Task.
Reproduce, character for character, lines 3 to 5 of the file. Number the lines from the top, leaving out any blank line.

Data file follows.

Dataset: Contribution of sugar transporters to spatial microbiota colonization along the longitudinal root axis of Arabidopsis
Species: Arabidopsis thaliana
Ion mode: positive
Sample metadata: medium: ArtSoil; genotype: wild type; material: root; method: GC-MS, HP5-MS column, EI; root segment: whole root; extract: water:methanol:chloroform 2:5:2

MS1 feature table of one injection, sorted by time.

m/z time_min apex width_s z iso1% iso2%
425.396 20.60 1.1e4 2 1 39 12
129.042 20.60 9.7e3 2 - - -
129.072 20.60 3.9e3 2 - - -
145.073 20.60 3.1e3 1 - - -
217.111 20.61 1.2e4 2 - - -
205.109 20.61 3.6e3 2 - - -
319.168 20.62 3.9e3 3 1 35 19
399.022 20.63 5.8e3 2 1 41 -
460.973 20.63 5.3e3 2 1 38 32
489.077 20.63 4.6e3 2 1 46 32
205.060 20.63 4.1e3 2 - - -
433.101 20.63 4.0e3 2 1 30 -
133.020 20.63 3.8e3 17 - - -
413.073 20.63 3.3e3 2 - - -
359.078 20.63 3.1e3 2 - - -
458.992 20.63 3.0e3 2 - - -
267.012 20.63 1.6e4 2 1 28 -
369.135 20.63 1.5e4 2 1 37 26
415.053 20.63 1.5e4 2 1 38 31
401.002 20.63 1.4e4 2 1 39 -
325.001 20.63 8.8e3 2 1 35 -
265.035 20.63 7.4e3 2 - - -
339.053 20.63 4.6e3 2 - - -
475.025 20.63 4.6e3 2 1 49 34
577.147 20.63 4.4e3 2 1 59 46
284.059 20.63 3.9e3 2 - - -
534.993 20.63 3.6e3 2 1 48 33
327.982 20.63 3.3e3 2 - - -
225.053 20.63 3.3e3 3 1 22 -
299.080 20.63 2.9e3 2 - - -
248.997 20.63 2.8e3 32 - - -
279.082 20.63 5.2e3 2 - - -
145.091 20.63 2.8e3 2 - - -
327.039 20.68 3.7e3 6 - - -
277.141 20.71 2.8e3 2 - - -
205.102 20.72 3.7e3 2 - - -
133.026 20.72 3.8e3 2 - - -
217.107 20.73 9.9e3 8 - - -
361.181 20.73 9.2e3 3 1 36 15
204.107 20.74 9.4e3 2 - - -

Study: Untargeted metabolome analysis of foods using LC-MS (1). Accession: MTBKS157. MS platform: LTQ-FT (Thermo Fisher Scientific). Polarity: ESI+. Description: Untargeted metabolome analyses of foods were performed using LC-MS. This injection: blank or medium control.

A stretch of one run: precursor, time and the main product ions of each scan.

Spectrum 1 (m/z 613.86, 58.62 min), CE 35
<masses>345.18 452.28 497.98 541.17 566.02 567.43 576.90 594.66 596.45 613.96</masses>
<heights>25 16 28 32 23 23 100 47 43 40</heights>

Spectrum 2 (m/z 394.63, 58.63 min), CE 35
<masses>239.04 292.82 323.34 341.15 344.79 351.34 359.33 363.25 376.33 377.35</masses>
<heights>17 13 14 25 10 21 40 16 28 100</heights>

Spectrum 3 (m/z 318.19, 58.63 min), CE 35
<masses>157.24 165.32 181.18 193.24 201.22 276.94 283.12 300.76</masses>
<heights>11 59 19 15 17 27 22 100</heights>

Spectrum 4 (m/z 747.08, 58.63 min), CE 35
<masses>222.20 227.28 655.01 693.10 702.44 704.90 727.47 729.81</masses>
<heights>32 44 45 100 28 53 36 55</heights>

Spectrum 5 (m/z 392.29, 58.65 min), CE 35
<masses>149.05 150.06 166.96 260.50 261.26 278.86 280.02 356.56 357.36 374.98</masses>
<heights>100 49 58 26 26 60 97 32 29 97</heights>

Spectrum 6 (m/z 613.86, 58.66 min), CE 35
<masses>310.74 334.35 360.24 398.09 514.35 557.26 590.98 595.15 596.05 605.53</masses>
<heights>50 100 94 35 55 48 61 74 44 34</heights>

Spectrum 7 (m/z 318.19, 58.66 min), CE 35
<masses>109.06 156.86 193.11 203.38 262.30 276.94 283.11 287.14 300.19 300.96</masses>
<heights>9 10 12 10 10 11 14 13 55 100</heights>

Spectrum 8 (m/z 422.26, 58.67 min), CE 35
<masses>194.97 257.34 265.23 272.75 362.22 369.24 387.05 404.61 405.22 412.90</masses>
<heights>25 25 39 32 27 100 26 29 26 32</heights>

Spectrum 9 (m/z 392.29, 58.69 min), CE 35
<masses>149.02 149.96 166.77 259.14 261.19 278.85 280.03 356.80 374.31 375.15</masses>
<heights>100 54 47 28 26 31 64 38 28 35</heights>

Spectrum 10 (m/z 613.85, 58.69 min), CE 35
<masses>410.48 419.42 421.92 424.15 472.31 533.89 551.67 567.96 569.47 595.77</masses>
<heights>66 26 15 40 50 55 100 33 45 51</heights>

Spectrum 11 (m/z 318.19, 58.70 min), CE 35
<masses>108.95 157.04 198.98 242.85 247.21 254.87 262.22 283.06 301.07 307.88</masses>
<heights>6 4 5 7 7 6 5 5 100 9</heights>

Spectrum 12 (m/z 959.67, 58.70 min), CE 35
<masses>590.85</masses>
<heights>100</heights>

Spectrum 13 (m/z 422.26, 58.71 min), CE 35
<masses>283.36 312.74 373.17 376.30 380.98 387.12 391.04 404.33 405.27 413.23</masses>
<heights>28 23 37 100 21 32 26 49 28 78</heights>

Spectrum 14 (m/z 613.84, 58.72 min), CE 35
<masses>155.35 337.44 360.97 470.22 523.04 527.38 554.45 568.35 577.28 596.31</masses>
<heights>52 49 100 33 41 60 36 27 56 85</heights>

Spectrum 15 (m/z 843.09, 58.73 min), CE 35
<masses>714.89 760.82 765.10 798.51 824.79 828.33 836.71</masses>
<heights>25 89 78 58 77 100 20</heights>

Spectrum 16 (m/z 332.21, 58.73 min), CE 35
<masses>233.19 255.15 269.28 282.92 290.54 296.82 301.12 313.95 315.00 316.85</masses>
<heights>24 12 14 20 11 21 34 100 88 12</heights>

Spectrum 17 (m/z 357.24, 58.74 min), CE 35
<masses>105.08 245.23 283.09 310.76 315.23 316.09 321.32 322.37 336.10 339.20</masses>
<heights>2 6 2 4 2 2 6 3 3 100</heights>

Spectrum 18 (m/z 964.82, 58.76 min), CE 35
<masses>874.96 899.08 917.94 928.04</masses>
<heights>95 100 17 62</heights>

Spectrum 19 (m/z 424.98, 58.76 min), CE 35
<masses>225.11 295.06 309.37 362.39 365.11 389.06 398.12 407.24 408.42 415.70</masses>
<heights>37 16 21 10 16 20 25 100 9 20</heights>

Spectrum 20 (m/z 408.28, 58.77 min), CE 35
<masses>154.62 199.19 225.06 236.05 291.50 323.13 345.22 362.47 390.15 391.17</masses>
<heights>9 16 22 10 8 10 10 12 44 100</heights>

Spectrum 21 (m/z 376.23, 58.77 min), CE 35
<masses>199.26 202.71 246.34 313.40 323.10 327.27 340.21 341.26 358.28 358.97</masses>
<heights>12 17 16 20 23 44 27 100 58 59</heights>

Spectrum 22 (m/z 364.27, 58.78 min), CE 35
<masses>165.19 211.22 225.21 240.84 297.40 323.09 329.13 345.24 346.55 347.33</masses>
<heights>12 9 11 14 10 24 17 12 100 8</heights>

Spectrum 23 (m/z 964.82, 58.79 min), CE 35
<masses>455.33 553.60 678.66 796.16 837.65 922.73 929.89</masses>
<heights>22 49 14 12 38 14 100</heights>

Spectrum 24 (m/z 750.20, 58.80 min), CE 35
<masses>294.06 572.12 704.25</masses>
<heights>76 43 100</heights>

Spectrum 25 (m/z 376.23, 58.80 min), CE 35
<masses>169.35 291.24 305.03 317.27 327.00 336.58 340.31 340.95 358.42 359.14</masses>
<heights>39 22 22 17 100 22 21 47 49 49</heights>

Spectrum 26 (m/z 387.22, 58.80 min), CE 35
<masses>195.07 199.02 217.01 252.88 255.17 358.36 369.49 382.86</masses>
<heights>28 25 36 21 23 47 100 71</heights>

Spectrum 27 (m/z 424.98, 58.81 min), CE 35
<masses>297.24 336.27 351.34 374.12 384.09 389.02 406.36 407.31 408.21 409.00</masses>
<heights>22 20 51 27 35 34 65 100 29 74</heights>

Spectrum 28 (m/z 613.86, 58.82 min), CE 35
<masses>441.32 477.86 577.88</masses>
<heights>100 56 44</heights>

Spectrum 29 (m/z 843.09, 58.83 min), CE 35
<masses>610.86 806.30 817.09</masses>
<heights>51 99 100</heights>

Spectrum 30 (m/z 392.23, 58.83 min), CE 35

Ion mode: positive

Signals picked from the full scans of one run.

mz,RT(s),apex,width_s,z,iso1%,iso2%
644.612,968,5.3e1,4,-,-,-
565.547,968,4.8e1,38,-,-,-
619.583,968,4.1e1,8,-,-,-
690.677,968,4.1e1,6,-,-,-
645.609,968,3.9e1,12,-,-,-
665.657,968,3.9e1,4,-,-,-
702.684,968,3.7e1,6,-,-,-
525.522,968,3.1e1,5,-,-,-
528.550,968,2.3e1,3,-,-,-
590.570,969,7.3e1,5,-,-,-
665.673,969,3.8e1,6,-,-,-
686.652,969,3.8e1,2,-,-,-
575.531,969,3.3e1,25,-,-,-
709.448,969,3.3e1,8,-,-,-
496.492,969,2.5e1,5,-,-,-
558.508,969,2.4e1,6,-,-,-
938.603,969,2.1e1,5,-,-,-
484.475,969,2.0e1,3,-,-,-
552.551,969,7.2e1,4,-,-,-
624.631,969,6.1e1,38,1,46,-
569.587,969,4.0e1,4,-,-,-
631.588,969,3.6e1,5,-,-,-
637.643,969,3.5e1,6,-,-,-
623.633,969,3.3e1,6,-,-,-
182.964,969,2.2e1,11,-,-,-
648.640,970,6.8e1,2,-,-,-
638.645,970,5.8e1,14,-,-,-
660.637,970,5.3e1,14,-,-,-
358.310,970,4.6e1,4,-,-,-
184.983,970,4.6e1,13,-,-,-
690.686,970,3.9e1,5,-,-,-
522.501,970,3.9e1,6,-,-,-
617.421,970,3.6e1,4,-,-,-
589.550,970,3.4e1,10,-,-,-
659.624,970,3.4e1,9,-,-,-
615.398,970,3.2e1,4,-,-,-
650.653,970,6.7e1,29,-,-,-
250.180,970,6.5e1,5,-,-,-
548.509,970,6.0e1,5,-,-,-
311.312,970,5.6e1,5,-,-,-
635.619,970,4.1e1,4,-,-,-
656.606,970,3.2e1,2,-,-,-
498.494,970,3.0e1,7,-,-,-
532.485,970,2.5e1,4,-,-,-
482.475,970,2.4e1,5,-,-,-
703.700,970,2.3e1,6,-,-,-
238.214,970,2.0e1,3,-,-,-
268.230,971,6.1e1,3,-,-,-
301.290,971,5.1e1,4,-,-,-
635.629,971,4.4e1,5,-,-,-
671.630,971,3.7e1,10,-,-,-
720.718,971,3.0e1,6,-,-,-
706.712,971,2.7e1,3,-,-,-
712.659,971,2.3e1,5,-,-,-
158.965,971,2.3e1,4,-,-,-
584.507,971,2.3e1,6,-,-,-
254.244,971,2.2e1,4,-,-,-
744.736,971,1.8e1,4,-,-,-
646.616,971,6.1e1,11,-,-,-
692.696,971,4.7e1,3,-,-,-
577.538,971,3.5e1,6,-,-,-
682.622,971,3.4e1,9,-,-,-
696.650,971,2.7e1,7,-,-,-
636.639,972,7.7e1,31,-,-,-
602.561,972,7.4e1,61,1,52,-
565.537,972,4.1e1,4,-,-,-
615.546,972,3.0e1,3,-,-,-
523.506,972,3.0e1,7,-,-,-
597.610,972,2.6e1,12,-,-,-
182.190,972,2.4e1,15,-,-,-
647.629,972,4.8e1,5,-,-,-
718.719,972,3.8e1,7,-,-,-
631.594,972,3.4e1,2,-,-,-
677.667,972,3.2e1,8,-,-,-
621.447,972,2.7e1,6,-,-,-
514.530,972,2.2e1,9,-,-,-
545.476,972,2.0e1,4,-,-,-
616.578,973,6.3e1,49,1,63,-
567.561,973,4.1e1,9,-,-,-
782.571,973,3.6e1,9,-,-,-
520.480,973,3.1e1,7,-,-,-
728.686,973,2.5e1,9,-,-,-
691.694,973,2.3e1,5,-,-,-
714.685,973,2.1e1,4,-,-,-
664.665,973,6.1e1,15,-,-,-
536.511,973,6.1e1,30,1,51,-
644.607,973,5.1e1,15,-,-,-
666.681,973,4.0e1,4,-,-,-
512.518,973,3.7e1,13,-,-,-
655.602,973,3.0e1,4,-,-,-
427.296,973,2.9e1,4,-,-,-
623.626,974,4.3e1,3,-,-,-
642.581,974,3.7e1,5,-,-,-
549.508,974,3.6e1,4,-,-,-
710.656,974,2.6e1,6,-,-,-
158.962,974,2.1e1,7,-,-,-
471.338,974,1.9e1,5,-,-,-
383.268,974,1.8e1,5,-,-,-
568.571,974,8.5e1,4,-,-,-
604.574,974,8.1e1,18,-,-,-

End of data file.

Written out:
Ion mode: positive
Sample metadata: medium: ArtSoil; genotype: wild type; material: root; method: GC-MS, HP5-MS column, EI; root segment: whole root; extract: water:methanol:chloroform 2:5:2

MS1 feature table of one injection, sorted by time.